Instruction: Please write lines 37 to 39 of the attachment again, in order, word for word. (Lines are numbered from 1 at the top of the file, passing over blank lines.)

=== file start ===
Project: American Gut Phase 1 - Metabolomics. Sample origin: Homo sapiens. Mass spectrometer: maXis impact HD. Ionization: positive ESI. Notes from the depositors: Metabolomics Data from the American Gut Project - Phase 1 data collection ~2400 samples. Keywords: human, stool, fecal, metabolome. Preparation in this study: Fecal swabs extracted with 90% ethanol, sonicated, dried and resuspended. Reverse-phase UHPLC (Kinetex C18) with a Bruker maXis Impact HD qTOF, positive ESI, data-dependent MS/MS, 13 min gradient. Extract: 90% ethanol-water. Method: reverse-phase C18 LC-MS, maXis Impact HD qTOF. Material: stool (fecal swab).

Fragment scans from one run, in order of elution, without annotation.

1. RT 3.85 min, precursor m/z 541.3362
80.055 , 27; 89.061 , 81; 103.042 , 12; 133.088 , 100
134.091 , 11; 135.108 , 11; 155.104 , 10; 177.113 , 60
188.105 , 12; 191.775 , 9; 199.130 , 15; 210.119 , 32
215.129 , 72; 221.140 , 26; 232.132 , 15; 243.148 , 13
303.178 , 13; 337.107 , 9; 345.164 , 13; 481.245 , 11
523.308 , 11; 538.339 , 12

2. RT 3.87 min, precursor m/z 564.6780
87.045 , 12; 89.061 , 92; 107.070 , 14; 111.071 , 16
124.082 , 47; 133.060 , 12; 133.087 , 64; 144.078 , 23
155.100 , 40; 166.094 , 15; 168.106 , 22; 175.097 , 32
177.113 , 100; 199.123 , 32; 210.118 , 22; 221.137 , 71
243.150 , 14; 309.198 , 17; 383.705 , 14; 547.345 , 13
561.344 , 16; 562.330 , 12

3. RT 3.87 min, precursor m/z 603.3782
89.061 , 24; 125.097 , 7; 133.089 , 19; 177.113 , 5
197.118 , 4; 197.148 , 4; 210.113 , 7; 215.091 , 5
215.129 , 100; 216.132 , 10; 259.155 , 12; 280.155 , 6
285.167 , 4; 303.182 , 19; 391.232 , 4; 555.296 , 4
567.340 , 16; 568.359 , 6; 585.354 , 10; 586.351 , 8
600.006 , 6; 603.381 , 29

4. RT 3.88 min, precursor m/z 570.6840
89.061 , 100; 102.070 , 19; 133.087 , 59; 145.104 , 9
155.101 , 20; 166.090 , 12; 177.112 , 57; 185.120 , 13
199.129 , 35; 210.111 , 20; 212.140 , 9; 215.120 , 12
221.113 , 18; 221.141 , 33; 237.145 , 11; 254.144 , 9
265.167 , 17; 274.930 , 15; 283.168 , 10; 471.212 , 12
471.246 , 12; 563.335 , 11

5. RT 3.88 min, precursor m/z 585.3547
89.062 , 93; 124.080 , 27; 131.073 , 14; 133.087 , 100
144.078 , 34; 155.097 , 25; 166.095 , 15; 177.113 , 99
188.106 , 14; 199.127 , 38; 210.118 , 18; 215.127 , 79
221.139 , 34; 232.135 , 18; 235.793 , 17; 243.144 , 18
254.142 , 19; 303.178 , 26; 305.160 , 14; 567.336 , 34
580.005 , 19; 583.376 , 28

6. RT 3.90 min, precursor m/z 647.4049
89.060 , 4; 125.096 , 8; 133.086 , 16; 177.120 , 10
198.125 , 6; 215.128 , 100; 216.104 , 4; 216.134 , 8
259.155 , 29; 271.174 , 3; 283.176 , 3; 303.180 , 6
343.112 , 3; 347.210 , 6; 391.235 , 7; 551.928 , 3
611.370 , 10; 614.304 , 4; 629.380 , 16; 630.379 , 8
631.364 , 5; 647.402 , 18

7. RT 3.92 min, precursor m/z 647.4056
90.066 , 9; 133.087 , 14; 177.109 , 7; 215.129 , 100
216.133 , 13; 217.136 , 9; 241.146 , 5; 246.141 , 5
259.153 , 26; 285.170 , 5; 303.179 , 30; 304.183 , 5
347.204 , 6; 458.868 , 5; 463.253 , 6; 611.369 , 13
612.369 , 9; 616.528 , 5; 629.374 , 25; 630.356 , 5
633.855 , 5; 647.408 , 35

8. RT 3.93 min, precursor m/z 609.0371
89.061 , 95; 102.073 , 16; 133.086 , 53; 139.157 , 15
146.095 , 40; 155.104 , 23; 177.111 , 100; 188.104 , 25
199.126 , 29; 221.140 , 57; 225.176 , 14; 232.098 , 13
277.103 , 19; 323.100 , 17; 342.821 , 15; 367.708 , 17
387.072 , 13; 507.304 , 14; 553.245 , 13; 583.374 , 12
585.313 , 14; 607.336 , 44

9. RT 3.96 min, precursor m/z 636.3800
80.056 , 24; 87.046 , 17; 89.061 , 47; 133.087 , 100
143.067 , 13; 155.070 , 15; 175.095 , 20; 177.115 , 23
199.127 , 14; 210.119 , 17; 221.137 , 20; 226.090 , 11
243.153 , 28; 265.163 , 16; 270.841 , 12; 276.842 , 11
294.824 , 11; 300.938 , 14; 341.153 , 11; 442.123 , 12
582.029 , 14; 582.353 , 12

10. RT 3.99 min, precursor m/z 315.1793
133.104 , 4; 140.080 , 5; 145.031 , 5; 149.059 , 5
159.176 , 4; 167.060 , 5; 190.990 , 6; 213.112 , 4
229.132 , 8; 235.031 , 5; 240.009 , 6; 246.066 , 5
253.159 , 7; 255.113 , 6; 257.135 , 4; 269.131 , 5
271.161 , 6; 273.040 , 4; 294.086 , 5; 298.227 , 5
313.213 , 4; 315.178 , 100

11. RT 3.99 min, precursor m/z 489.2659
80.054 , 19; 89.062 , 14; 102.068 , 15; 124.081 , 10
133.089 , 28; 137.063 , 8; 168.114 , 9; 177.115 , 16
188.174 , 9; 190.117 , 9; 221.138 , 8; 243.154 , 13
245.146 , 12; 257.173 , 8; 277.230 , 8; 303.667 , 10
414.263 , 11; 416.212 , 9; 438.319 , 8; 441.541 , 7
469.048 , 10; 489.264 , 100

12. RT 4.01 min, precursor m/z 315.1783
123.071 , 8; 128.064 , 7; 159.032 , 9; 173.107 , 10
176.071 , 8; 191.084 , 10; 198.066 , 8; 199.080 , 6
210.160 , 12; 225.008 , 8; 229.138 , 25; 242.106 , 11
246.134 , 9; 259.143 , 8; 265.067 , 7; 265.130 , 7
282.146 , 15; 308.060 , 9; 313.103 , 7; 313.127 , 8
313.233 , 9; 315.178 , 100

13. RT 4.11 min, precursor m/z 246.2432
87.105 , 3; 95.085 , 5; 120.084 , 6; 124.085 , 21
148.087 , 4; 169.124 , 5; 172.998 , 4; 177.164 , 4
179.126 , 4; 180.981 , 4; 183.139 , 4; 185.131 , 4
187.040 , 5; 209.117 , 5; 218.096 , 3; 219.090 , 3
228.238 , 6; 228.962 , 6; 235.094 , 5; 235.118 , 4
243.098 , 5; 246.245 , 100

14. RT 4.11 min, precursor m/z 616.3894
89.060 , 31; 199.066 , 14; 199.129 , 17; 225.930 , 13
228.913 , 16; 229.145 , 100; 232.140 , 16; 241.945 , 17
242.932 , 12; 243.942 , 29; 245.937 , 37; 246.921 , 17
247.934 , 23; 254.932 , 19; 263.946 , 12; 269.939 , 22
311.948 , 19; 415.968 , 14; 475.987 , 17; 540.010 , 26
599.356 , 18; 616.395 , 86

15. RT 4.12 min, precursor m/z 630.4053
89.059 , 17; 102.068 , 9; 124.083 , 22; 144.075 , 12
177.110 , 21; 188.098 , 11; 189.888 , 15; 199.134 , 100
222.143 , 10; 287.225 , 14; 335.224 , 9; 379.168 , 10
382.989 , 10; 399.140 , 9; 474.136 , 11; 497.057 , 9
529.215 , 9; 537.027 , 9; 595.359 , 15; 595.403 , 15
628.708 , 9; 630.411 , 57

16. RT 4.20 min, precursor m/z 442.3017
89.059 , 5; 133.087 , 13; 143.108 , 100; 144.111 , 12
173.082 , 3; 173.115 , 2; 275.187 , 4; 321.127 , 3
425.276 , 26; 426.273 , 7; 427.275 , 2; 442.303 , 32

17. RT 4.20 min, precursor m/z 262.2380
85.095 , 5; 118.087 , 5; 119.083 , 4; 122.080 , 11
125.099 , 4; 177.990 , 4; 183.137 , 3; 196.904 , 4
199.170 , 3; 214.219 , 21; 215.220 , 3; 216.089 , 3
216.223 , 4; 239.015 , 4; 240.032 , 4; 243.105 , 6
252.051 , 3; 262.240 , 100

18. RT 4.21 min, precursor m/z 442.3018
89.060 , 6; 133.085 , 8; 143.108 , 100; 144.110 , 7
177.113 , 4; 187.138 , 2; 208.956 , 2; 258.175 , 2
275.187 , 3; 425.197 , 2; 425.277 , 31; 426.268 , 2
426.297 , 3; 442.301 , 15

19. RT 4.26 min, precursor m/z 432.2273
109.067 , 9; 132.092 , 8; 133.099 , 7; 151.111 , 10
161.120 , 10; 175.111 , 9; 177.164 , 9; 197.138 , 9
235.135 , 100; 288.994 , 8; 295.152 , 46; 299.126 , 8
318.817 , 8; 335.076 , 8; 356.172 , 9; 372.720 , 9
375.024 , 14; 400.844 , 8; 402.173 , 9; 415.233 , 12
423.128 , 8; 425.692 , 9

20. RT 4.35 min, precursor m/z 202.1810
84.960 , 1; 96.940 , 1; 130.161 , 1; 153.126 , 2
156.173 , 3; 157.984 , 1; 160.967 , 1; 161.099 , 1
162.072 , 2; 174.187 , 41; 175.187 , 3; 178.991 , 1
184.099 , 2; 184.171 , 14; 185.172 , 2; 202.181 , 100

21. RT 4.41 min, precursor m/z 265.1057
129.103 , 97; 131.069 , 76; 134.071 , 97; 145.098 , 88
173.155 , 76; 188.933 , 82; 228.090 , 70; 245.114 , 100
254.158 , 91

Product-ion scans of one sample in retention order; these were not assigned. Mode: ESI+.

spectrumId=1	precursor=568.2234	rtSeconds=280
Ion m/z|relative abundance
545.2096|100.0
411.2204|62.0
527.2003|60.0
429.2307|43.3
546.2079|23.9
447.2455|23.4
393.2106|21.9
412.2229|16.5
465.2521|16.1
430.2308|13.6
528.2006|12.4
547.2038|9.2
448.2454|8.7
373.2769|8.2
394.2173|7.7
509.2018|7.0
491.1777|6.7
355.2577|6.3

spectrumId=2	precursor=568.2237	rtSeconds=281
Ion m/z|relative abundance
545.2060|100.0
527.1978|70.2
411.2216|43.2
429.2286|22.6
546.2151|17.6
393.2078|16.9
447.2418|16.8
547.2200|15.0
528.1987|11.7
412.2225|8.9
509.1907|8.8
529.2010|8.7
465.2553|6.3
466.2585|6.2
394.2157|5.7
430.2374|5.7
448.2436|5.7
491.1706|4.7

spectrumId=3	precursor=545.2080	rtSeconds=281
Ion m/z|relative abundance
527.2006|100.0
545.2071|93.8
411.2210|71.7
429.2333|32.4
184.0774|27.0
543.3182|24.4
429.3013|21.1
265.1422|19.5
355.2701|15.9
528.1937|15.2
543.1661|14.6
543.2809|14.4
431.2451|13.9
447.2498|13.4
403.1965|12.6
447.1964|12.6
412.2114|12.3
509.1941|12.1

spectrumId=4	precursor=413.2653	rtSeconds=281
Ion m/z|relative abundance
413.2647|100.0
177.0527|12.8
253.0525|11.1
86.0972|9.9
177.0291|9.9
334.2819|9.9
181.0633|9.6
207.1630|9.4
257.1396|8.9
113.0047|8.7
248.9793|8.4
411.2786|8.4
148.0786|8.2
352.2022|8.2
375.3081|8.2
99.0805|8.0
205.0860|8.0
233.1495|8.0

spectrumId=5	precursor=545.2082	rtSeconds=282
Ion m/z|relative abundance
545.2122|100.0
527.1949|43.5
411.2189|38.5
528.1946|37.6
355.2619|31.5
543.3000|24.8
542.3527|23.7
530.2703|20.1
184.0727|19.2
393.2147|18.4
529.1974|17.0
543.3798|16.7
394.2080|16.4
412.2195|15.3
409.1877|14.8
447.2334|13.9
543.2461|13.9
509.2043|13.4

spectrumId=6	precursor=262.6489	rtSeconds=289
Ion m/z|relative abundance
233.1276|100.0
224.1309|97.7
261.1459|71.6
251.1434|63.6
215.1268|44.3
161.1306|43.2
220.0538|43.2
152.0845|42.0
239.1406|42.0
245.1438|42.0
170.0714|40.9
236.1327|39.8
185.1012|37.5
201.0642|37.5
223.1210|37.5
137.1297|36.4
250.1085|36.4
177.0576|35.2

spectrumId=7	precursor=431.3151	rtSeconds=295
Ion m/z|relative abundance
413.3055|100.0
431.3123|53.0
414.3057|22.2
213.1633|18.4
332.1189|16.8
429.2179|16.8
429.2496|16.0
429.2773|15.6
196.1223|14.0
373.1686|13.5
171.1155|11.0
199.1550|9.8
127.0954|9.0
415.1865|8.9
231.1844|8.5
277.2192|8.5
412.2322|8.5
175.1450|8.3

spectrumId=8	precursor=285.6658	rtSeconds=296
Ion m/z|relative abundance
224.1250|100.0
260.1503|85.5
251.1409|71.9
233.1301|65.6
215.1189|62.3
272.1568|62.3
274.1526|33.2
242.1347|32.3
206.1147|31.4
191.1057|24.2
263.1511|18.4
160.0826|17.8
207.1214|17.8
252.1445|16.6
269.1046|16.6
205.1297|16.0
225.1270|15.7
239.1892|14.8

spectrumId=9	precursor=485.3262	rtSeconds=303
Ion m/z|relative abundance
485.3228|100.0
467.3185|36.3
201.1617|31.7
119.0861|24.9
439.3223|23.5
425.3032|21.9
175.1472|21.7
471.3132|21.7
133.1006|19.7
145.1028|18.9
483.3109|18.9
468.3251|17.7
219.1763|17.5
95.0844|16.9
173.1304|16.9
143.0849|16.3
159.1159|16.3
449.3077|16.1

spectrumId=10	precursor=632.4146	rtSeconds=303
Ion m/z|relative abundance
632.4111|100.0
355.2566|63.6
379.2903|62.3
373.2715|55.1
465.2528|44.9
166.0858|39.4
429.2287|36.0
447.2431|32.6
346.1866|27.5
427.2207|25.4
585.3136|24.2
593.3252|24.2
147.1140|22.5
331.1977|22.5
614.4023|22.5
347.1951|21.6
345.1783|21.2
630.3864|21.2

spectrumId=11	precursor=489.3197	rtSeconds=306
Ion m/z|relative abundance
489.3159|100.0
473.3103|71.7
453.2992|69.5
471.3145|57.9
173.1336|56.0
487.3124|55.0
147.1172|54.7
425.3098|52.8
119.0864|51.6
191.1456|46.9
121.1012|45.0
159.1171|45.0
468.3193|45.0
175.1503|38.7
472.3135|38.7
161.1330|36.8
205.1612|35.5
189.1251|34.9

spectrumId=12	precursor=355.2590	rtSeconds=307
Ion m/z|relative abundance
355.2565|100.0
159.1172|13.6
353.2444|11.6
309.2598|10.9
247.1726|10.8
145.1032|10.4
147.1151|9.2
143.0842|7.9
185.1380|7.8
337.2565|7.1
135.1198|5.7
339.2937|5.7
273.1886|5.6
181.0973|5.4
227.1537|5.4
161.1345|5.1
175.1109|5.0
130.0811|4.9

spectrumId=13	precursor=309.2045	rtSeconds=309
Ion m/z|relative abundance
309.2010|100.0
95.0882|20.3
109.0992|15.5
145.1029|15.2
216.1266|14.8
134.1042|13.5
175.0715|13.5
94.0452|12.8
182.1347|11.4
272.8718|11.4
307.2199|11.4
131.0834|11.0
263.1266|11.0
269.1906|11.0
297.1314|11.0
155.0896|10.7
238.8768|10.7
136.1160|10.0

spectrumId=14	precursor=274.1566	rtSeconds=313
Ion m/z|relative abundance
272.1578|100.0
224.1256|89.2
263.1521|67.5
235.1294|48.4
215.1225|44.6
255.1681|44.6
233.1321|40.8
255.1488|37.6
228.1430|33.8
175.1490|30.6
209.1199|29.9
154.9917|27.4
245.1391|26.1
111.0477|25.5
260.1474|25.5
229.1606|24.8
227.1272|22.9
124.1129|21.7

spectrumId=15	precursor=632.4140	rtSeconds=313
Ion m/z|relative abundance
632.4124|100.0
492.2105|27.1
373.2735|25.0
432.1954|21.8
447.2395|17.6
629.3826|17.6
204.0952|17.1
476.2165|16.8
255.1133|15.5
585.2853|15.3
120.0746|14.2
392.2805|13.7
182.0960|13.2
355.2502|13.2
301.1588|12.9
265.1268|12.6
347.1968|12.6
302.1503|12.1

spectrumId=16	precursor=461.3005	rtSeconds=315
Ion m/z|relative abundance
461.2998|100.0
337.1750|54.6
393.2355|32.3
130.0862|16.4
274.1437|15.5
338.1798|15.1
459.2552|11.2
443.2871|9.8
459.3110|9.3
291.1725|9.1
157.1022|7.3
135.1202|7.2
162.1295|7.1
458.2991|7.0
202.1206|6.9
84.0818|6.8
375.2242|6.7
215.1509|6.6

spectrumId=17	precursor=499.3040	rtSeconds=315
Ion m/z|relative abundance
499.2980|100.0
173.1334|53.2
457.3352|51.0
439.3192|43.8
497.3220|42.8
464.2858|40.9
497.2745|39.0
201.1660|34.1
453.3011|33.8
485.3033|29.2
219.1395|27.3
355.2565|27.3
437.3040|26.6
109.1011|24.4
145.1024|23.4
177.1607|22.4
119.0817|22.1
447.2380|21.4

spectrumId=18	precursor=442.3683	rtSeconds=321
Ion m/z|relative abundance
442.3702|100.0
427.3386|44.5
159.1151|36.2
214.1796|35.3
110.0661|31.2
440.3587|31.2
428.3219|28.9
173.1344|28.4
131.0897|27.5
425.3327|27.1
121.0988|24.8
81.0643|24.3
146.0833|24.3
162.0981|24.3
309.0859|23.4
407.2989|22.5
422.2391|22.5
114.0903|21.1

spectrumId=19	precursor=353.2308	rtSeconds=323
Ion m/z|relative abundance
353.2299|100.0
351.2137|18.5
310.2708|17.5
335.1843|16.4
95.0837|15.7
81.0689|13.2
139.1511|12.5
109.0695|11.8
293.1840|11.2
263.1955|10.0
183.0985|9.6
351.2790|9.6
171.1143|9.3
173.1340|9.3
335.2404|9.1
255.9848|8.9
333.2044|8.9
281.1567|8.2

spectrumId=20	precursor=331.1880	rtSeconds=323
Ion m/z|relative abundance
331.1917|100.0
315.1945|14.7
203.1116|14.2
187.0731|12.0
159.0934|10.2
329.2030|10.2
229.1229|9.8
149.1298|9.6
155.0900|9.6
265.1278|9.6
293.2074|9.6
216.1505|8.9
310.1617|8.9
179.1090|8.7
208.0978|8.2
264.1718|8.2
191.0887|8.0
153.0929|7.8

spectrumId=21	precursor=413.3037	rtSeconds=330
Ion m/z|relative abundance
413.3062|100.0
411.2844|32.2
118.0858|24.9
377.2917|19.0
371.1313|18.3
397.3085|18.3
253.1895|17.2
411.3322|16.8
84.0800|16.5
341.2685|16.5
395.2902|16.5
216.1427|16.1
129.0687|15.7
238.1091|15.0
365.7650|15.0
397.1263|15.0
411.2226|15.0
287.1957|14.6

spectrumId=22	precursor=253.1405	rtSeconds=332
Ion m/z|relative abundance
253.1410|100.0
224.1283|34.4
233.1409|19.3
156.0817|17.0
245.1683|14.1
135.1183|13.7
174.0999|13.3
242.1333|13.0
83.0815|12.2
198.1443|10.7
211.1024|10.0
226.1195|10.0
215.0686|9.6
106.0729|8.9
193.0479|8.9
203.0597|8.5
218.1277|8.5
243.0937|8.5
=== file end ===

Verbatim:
580.005 , 19; 583.376 , 28

6. RT 3.90 min, precursor m/z 647.4049
89.060 , 4; 125.096 , 8; 133.086 , 16; 177.120 , 10